The UK government has declared their intention to become a ‘global science and technology superpower’. As a result, there has been plenty of investment into research and development in recent years and a number of exciting new projects in everything from education to military technology. Here is a quick overview of some of the technology that government departments are using and some projects that have been carried out so far.
The Internet of Things (IoT)
The NHS and Department of Health recently invested £10 million in two IoT-led projects. One of which referred to as Technology Integrated Health Management, involves a network of sensors, monitors, wearables and other devices. The technology is used to help those with dementia and other cognitive impairments to live safely and independently within their own homes. The IoT network monitors the user’s health and alerts health professionals to step in when required. A further project, the Diabetes Digital Coach, uses glucose monitoring devices to guide users through an e-learning process to manage their condition better.
These projects have tangible benefits for those taking part and could potentially reduce costs for healthcare services. However, they also advance IoT by providing an opportunity for a large-scale study in an applied environment. The data collected will provide valuable insight into how IoT devices are used in the real world and help further develop such platforms.
Blockchain is a digital ledger that makes altering or hacking records nearly impossible. It is already proving its worth in the industry, particularly banking, where it can help keep transaction records safe. However, given the implications for tackling fraud, error and inefficiency, it also has huge possibilities for the government.
So far, the Food Standards Agency has trialled blockchain for livestock distribution, using the digital ledger to share information such as age and veterinary history. The Department for Work and Pensions have also tried blockchain to see whether a bespoke cryptocurrency, Govcoin, could make payments to benefit claimants easier and more secure.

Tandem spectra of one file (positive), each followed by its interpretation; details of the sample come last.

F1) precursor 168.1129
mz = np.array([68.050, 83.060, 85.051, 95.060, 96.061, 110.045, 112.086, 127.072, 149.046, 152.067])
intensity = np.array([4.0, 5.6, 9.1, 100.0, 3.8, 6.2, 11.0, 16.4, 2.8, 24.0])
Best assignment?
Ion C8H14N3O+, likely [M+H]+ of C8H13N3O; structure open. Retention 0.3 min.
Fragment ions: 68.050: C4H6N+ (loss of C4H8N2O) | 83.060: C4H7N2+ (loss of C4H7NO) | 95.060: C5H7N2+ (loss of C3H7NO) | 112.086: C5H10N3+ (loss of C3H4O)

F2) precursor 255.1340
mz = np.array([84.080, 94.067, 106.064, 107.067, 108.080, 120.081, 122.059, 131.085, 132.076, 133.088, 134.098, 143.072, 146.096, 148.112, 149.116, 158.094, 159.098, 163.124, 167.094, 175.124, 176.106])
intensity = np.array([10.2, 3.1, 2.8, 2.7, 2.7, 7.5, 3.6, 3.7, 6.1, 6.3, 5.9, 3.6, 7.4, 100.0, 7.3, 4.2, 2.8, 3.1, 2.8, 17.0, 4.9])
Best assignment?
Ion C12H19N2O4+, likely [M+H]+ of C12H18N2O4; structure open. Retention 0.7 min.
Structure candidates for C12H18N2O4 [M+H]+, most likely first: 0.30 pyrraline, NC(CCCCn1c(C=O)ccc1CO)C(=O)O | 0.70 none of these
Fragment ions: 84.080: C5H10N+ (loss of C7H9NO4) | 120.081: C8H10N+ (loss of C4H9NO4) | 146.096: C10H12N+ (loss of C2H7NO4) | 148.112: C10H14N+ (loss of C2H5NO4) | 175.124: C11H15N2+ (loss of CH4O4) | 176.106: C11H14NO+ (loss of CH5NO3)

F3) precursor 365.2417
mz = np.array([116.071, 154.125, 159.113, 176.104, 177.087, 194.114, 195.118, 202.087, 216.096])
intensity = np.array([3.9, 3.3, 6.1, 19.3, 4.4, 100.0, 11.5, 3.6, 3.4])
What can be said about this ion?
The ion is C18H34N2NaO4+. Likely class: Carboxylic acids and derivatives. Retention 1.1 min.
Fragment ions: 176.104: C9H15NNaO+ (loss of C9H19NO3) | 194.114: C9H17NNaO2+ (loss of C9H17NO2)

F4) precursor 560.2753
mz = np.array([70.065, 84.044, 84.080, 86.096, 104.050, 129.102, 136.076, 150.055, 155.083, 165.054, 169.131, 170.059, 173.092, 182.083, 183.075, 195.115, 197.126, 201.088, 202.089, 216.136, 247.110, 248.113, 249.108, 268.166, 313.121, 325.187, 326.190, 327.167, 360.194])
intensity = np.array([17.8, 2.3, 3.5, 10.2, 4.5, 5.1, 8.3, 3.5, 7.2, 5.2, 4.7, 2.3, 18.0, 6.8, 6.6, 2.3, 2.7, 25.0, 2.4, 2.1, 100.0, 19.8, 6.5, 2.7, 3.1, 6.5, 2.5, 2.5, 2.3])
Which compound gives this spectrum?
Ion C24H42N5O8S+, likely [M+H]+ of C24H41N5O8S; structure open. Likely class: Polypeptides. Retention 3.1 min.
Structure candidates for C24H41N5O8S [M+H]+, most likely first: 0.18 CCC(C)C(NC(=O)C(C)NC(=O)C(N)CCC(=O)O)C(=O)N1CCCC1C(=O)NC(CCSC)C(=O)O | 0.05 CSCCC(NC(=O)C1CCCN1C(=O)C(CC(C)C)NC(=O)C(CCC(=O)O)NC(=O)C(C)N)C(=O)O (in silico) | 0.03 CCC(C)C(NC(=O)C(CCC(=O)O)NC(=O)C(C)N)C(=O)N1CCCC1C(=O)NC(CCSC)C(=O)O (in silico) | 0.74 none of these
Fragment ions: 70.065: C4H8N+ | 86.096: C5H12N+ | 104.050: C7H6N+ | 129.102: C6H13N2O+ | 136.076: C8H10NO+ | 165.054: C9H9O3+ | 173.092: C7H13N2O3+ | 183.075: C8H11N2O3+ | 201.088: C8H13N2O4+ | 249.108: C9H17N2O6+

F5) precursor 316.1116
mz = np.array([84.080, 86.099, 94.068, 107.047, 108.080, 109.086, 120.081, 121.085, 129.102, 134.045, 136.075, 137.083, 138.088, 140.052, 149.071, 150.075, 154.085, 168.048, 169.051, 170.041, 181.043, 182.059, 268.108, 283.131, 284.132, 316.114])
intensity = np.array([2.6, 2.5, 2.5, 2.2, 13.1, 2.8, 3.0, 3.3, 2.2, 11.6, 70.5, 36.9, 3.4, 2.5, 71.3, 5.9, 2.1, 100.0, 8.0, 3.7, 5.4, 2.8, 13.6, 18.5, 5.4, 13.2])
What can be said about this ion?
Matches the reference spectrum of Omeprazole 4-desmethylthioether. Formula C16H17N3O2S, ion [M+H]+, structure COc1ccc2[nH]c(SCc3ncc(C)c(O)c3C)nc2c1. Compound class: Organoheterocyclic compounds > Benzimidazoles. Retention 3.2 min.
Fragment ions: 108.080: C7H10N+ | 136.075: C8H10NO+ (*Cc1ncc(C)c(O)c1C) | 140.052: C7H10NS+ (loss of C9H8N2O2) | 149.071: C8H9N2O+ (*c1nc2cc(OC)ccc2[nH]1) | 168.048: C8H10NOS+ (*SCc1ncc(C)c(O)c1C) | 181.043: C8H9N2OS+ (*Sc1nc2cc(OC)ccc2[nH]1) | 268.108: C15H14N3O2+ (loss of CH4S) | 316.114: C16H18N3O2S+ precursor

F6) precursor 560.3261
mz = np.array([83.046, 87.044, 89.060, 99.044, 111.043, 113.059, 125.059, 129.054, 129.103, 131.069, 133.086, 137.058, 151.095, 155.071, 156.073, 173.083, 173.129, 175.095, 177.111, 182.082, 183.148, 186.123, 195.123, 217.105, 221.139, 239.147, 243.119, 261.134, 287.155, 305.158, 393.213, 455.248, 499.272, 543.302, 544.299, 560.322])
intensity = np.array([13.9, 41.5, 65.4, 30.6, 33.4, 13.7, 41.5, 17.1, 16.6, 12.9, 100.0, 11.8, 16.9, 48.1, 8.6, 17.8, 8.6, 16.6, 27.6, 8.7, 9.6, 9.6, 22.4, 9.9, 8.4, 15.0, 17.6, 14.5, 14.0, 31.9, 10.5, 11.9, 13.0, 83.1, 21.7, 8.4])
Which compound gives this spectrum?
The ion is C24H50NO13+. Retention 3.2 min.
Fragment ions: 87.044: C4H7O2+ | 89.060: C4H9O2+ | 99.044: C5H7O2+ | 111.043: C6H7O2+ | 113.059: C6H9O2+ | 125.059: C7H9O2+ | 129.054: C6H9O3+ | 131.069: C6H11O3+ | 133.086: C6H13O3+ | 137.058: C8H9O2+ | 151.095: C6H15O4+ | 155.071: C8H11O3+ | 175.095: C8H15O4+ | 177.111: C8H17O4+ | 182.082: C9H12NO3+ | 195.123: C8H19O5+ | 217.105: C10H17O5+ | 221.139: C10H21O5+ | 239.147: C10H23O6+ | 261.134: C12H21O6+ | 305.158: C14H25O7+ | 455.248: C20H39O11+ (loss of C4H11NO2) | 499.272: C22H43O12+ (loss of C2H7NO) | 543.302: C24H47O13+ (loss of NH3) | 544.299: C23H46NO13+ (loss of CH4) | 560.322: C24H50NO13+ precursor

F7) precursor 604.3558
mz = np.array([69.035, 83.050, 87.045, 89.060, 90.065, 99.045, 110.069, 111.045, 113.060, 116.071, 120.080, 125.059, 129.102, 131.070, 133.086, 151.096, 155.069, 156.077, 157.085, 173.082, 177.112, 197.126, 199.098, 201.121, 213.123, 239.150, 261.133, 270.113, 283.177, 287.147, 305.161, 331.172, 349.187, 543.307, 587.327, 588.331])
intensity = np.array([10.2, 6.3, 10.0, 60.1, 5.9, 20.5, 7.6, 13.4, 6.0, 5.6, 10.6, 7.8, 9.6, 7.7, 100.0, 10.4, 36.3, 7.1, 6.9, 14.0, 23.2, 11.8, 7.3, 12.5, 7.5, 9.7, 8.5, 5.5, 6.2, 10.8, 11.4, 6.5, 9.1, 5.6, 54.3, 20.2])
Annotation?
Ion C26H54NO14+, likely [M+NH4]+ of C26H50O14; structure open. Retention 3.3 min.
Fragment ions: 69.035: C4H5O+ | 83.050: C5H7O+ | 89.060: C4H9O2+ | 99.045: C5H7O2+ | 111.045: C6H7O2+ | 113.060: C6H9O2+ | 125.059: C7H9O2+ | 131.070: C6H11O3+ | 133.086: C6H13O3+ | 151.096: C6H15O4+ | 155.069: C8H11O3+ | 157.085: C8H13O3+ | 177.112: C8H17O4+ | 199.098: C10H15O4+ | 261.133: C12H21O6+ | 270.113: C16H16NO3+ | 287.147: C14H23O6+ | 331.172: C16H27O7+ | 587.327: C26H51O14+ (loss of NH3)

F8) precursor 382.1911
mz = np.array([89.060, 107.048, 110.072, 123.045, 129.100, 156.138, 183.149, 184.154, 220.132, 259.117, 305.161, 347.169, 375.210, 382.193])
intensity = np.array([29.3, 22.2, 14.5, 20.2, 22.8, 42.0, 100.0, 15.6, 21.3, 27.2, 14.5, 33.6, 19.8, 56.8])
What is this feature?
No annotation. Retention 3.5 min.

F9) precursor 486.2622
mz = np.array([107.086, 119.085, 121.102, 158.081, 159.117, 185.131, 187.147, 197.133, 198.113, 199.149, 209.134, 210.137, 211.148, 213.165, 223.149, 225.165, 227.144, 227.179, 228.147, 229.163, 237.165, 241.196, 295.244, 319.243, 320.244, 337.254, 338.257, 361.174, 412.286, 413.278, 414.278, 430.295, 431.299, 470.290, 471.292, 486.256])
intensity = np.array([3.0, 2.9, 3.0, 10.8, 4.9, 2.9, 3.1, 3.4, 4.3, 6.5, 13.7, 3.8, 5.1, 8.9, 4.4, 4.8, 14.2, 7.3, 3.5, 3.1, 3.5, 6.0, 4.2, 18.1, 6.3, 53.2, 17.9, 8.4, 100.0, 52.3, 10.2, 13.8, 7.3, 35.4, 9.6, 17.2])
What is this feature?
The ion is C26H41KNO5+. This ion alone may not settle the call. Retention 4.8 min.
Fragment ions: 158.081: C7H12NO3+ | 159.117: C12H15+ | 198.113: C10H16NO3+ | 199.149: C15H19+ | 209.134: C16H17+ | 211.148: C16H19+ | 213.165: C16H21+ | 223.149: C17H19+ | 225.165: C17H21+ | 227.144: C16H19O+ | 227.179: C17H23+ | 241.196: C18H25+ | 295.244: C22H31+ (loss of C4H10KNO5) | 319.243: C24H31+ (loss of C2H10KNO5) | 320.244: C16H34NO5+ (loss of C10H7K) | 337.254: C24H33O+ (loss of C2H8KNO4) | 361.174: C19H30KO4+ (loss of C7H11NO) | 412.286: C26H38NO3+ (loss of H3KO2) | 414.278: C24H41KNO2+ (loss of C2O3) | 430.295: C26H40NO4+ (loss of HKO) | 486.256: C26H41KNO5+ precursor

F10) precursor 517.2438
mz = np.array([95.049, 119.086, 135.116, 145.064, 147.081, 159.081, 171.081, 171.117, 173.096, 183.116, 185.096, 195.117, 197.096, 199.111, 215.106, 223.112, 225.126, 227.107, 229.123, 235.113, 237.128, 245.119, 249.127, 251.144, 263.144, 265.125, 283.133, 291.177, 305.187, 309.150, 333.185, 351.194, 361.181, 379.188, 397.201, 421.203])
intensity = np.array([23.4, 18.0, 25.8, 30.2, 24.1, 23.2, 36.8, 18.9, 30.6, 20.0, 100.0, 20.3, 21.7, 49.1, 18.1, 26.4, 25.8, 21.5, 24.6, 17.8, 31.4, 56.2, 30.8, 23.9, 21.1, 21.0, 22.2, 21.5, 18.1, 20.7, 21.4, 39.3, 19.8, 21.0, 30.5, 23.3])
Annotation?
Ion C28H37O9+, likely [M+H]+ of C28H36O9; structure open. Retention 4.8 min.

The Ministry of Defence (MOD) and the Home Office have been funding research into autonomous robotics with the goal of creating a machine that can investigate chemical and biological hazards. The Merlin Robot is the first prototype of this research, developed by industry partner HORIBA-MIRA. In January 2021, the Merlin Robot successfully conducted chemical reconnaissance over 10,000 square metres. The robot uses artificial intelligence (AI) for object recognition and is equipped with autonomous search and mapping tools. It is a hugely exciting result, given the potentially life-saving capabilities of this technology.
Artificial intelligence and machine learning
The government has taken a special interest in AI, recently listing it as a critical element in driving economic growth and innovation in the UK. The government’s data science unit has previously used AI to analyse results and attendance records to see whether a school is at risk of ‘failing’ and requires special attention. The recent launch of the ‘National AI centre’ aims to take AI in education further. Although new, the initiative has been inspired by projects such as Bolton College’s digital assistant, Ada, which provides administrative support to students, freeing up staff to focus on teaching.
The HM Courts and Tribunals Service is undergoing a £1 billion transformation to modernise its services. One important part of this is using design and research. During COVID-19, many aspects of the legal system were kept going with remote hearings. A new digital platform is being rolled out to deal with approximately 1.5 million criminal cases annually. User experience is a key aspect of this modernisation, ensuring that services are easy to navigate and that all aspects of virtual hearings are considered for those involved.
It is clear there is no shortage of ambitious government projects. This is great news for those across the technology industry, as successful projects can help stimulate demand for key digital skills. Finally, when government involvement is done well, it can increase public trust in emerging technologies.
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